This article believes church polity is critically important, especially in recent times where an appeal is quite easily made to the courts of the political dispensation. The article believes the scriptural viewpoint that Jesus Christ is head of the church plays a substantial role in the modern-day church, which should be kept in mind regardless. Reference is made to court cases in the past and the conclusion is that church polity is relevant because it is a scriptural necessity.
Rudolf Bultmann was one of the leading thinkers within an influential theological direction that arose in Europe after the First World War, known as dialectical theology. Comprehensive introductions to the life and work of Bultmann in the South African theological journals, written in Afrikaans, either does not exist, or are difficult to trace for the Afrikaans readership. This article on Bultmann aims to fill the gap by offering a lexicographical contribution on the life and work of Bultmann. The focus of (...) this article is on Bultmann as a Lutheran thinker. The theme of the New Testament and systematic theology is essentially the same, namely to explain the concept of Christian self-understanding as an eschatological event in which faith is expressed for the sake of faith in God and only in God. Bultmann explained the same theological concepts with his theology as those that were explained by the church reformers of the 16th century, but under radically new circumstances. The so-called modern and postmodern people of our time not only broke ties with the past, but in the process they also lost their ability for using historical-critical patterns of thought that tries to bridge historical distances, and therefore sacrificed all efforts to think systematically on the altar of relativism. We can learn from Bultmann what systematic reformed theology really is. (shrink)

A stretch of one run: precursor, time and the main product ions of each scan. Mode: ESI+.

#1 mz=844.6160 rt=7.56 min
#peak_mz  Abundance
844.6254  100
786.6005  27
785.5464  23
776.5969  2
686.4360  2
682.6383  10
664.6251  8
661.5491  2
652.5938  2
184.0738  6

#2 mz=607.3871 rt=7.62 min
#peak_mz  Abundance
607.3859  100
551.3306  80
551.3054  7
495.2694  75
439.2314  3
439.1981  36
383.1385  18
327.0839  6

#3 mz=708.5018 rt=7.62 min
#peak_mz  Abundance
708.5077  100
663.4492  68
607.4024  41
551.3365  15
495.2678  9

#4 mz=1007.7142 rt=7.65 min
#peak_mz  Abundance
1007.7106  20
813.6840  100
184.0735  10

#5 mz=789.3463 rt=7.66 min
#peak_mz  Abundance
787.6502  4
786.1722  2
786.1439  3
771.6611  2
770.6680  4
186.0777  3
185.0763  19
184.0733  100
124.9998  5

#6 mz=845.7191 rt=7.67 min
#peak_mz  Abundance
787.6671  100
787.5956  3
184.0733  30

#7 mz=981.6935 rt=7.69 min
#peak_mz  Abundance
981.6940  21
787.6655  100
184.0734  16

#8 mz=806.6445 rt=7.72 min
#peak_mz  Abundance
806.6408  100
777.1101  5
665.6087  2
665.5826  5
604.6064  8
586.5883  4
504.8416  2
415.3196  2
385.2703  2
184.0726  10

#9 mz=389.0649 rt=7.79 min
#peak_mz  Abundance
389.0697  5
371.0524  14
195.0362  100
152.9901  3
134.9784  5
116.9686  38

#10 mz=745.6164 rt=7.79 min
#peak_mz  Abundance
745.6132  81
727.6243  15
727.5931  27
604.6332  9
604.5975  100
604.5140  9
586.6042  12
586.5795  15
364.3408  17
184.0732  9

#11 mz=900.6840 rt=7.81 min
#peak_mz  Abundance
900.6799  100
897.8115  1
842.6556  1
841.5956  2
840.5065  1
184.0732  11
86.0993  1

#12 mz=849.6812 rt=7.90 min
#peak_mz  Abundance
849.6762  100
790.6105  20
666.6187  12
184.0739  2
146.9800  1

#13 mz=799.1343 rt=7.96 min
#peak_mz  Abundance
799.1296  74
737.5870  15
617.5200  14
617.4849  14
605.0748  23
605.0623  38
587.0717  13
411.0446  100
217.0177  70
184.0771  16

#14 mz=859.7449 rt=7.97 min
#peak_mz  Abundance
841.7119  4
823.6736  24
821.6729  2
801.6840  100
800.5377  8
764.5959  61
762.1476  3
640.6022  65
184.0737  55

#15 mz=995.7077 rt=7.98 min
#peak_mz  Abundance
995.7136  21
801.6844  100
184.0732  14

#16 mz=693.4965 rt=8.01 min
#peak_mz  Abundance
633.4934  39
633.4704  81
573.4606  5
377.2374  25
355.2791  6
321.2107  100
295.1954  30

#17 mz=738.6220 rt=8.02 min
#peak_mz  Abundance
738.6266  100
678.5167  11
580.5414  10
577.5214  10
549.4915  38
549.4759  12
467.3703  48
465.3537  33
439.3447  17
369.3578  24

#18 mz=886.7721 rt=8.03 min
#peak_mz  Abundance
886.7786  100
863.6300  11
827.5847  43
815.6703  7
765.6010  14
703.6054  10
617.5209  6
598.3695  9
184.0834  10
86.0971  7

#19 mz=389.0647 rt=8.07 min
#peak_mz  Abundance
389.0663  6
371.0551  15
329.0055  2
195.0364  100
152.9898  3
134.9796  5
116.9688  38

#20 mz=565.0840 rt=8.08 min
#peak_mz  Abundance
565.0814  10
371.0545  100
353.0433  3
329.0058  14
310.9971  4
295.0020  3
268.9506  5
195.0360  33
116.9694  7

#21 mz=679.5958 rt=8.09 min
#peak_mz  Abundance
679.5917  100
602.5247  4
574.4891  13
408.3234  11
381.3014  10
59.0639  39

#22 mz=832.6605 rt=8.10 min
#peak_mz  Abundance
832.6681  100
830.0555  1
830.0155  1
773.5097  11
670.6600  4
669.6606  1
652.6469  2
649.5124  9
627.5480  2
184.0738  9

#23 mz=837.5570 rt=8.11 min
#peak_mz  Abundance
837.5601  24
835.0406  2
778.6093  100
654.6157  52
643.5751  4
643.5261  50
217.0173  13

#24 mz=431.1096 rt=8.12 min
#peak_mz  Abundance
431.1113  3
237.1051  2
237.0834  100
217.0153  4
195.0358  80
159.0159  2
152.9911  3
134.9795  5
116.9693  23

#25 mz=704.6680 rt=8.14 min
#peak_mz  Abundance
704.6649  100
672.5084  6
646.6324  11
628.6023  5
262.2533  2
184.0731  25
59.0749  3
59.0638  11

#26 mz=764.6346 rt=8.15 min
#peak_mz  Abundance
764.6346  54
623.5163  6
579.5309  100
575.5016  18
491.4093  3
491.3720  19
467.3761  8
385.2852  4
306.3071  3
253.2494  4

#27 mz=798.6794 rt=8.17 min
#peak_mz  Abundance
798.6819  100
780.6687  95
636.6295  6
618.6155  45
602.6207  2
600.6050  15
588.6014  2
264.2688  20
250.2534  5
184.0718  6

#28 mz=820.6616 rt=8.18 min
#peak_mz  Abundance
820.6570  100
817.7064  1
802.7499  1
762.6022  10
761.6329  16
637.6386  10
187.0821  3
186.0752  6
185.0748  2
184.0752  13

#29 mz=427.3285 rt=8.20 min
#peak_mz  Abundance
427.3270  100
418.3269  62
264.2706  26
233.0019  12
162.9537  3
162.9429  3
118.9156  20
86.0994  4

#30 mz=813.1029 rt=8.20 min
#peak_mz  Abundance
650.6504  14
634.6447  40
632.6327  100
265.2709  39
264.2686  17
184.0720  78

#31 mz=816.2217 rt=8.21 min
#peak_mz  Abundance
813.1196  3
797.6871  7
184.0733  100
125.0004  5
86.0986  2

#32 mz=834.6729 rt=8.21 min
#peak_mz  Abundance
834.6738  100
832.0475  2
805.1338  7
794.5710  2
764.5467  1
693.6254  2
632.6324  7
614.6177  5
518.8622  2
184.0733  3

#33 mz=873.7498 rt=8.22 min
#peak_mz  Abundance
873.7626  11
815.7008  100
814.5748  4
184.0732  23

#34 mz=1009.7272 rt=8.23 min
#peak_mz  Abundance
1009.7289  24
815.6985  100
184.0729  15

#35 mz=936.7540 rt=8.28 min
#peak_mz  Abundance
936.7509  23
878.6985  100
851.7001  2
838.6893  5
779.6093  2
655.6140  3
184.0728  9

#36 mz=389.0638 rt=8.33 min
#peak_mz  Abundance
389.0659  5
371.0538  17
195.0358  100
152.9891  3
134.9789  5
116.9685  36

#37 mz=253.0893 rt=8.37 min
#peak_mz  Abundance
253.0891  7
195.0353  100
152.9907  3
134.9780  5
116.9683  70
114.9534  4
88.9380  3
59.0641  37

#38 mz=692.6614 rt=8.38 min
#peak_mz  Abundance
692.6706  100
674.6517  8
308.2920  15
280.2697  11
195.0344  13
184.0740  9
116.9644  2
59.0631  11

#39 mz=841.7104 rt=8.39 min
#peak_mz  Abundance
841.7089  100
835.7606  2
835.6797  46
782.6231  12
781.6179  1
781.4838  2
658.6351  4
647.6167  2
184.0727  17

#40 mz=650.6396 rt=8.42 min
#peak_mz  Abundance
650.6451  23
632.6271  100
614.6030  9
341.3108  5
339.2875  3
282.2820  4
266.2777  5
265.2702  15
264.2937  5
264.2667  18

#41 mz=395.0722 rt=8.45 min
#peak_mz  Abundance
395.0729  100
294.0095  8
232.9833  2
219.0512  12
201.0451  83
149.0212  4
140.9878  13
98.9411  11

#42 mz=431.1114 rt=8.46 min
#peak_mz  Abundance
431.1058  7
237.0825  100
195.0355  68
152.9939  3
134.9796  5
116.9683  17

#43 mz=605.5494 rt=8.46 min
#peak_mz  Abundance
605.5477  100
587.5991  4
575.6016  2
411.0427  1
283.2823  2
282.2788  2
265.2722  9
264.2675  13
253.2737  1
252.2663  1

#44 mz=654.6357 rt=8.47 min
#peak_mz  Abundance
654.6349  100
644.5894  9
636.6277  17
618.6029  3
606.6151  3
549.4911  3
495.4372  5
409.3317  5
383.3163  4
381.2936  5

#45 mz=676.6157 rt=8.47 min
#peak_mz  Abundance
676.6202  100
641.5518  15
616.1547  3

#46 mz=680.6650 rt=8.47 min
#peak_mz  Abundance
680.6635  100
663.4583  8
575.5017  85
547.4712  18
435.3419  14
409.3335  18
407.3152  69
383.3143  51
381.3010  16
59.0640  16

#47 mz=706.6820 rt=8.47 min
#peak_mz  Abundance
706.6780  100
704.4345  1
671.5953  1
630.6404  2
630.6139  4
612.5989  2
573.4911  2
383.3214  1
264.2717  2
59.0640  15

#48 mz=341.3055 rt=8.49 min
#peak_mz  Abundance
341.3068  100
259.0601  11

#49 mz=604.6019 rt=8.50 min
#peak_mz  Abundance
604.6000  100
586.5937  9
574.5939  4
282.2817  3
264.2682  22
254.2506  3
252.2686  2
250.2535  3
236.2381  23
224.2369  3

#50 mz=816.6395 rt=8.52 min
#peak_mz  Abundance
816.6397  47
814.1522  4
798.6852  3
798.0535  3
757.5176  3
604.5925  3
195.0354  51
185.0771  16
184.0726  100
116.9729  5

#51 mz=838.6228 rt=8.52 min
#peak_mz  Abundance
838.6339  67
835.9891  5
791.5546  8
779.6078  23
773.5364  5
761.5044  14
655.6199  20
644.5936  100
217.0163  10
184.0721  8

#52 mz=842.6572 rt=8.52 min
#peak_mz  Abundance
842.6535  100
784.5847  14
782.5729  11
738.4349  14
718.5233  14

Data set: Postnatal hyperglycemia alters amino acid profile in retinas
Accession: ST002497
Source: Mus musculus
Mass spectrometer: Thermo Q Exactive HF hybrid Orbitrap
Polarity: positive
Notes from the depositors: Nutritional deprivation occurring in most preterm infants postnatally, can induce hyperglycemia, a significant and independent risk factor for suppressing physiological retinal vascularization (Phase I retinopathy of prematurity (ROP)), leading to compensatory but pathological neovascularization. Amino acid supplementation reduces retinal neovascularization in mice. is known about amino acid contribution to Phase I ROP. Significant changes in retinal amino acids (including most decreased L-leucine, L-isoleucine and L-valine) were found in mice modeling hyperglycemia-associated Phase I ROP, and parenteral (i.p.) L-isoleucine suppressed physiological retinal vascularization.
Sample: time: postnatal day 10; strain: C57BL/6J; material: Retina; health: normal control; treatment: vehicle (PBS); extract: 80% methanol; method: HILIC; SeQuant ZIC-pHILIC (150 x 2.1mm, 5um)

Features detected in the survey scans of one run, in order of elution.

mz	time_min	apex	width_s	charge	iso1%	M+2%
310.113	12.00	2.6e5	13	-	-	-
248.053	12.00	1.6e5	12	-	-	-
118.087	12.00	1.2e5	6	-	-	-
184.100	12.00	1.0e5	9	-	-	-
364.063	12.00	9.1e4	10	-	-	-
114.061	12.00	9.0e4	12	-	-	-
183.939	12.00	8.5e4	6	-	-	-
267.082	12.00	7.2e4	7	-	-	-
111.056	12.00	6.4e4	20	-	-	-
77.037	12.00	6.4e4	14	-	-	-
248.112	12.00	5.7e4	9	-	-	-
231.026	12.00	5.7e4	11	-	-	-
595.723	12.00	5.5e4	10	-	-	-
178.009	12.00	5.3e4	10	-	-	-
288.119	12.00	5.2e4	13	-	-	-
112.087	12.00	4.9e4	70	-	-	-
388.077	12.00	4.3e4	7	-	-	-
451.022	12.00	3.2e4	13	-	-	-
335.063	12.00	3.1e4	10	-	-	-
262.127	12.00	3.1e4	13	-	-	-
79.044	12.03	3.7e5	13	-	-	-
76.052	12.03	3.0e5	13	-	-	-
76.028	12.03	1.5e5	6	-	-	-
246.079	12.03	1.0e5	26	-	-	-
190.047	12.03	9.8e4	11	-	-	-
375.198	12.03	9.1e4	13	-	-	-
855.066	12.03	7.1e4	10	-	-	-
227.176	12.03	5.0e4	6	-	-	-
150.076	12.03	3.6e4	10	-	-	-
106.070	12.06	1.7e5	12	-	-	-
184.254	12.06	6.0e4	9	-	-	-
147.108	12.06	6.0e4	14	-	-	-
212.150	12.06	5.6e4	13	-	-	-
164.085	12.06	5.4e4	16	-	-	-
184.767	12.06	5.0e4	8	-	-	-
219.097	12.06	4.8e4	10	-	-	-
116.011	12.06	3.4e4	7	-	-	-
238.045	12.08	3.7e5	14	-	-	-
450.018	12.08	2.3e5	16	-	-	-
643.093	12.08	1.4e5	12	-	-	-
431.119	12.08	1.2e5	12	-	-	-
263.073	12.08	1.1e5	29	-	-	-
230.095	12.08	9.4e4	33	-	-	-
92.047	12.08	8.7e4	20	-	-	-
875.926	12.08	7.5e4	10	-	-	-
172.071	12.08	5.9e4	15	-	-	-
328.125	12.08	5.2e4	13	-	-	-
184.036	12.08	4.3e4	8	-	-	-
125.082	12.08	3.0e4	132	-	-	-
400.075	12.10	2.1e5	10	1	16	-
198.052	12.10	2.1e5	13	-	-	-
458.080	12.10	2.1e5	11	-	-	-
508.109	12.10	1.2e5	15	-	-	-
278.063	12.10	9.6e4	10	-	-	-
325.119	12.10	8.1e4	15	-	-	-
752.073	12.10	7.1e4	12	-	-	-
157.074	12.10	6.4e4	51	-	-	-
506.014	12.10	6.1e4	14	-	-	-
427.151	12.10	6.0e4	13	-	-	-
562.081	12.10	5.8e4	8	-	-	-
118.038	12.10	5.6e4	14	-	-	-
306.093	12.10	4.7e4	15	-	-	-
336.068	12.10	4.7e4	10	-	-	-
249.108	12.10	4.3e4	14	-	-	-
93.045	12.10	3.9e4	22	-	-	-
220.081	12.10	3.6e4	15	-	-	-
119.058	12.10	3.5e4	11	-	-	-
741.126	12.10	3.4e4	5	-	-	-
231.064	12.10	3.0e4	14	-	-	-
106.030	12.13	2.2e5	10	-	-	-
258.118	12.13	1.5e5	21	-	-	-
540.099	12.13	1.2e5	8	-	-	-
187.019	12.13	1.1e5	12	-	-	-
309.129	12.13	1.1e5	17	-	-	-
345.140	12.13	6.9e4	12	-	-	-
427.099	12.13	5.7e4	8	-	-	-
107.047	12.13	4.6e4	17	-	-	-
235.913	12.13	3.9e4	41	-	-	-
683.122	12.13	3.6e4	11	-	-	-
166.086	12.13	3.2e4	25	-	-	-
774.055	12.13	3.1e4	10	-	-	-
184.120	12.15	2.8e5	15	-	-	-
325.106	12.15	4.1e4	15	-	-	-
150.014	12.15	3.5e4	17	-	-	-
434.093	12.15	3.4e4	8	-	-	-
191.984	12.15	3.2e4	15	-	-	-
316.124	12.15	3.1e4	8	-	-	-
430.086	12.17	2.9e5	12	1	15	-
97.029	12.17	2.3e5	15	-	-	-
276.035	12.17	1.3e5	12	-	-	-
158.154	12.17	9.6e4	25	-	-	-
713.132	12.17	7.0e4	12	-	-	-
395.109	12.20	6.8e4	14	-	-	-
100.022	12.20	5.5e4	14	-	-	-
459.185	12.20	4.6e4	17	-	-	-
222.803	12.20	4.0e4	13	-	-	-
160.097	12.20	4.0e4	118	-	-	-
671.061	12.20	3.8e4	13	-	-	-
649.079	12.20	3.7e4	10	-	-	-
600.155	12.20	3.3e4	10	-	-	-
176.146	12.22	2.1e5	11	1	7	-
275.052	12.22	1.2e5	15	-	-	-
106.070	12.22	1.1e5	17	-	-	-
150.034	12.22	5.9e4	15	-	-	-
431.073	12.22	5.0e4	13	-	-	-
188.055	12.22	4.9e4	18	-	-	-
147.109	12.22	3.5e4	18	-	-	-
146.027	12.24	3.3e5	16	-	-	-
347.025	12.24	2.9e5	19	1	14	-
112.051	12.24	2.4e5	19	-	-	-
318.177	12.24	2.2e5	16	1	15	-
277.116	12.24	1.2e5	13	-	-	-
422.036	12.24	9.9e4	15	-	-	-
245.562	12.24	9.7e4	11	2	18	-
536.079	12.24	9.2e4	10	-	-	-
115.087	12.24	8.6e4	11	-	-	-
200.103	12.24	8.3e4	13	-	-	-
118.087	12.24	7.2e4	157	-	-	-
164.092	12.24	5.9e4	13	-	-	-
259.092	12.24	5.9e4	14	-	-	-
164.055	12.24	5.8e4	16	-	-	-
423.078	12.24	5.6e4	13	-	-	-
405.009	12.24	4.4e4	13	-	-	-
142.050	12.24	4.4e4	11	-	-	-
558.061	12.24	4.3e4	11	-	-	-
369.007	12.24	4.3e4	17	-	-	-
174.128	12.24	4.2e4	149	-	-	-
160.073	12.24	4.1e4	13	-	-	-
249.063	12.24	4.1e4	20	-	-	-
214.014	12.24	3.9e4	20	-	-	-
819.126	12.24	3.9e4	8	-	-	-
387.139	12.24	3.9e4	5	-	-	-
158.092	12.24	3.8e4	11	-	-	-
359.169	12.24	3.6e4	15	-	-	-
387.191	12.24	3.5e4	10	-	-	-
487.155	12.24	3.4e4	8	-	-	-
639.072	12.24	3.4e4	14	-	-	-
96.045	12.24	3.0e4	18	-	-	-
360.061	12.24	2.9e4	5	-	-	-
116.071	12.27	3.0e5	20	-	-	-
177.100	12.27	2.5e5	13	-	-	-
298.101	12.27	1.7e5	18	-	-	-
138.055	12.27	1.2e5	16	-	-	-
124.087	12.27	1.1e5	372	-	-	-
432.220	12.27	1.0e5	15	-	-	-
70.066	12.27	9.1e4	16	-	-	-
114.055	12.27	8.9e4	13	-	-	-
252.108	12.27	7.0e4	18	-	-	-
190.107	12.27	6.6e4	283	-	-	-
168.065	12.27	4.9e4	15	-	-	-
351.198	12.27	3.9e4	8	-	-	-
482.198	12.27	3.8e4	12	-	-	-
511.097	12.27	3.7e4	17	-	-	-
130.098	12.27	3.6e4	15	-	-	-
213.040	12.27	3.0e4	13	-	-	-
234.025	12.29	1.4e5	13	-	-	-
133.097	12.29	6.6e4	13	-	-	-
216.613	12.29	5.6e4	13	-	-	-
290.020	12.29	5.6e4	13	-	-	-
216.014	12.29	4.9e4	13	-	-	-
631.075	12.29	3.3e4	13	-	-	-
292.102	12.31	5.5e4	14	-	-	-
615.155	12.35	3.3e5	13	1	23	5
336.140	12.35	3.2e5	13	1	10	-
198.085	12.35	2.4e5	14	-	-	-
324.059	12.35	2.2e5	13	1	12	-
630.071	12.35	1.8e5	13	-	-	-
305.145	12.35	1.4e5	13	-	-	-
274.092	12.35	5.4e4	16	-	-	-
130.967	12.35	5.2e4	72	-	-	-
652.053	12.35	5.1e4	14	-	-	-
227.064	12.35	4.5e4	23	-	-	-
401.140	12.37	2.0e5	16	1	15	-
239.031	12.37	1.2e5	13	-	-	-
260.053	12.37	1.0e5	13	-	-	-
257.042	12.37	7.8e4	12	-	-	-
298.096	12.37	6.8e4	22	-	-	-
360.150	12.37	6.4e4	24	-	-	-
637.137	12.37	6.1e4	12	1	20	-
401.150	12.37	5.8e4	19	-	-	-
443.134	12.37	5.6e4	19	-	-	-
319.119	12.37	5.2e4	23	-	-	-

The sentence 'to rule with him in the heavenly world' as example of an eschatological highlight in the letter to the Ephesians: The viewpoint in this article is that the above-mentioned statement in the letter to the Ephesians can be seen as an eschatological sentence of extraordinary value. In view of different eschatological viewpoints from the past, it can be stated that this sentence is an example of eschatology not only for the future, but also for the present. It is (...) understandable that there is a close link between eschatology and mission. The meaning of theosis, a concept from the Eastern churches' theological debate, underlines the need for a present eschatological consciousness that has significance for the future of church and faith. Believers can in this way escape from the destructive lust that is in the world, and may become partakers of the divine nature. (shrink)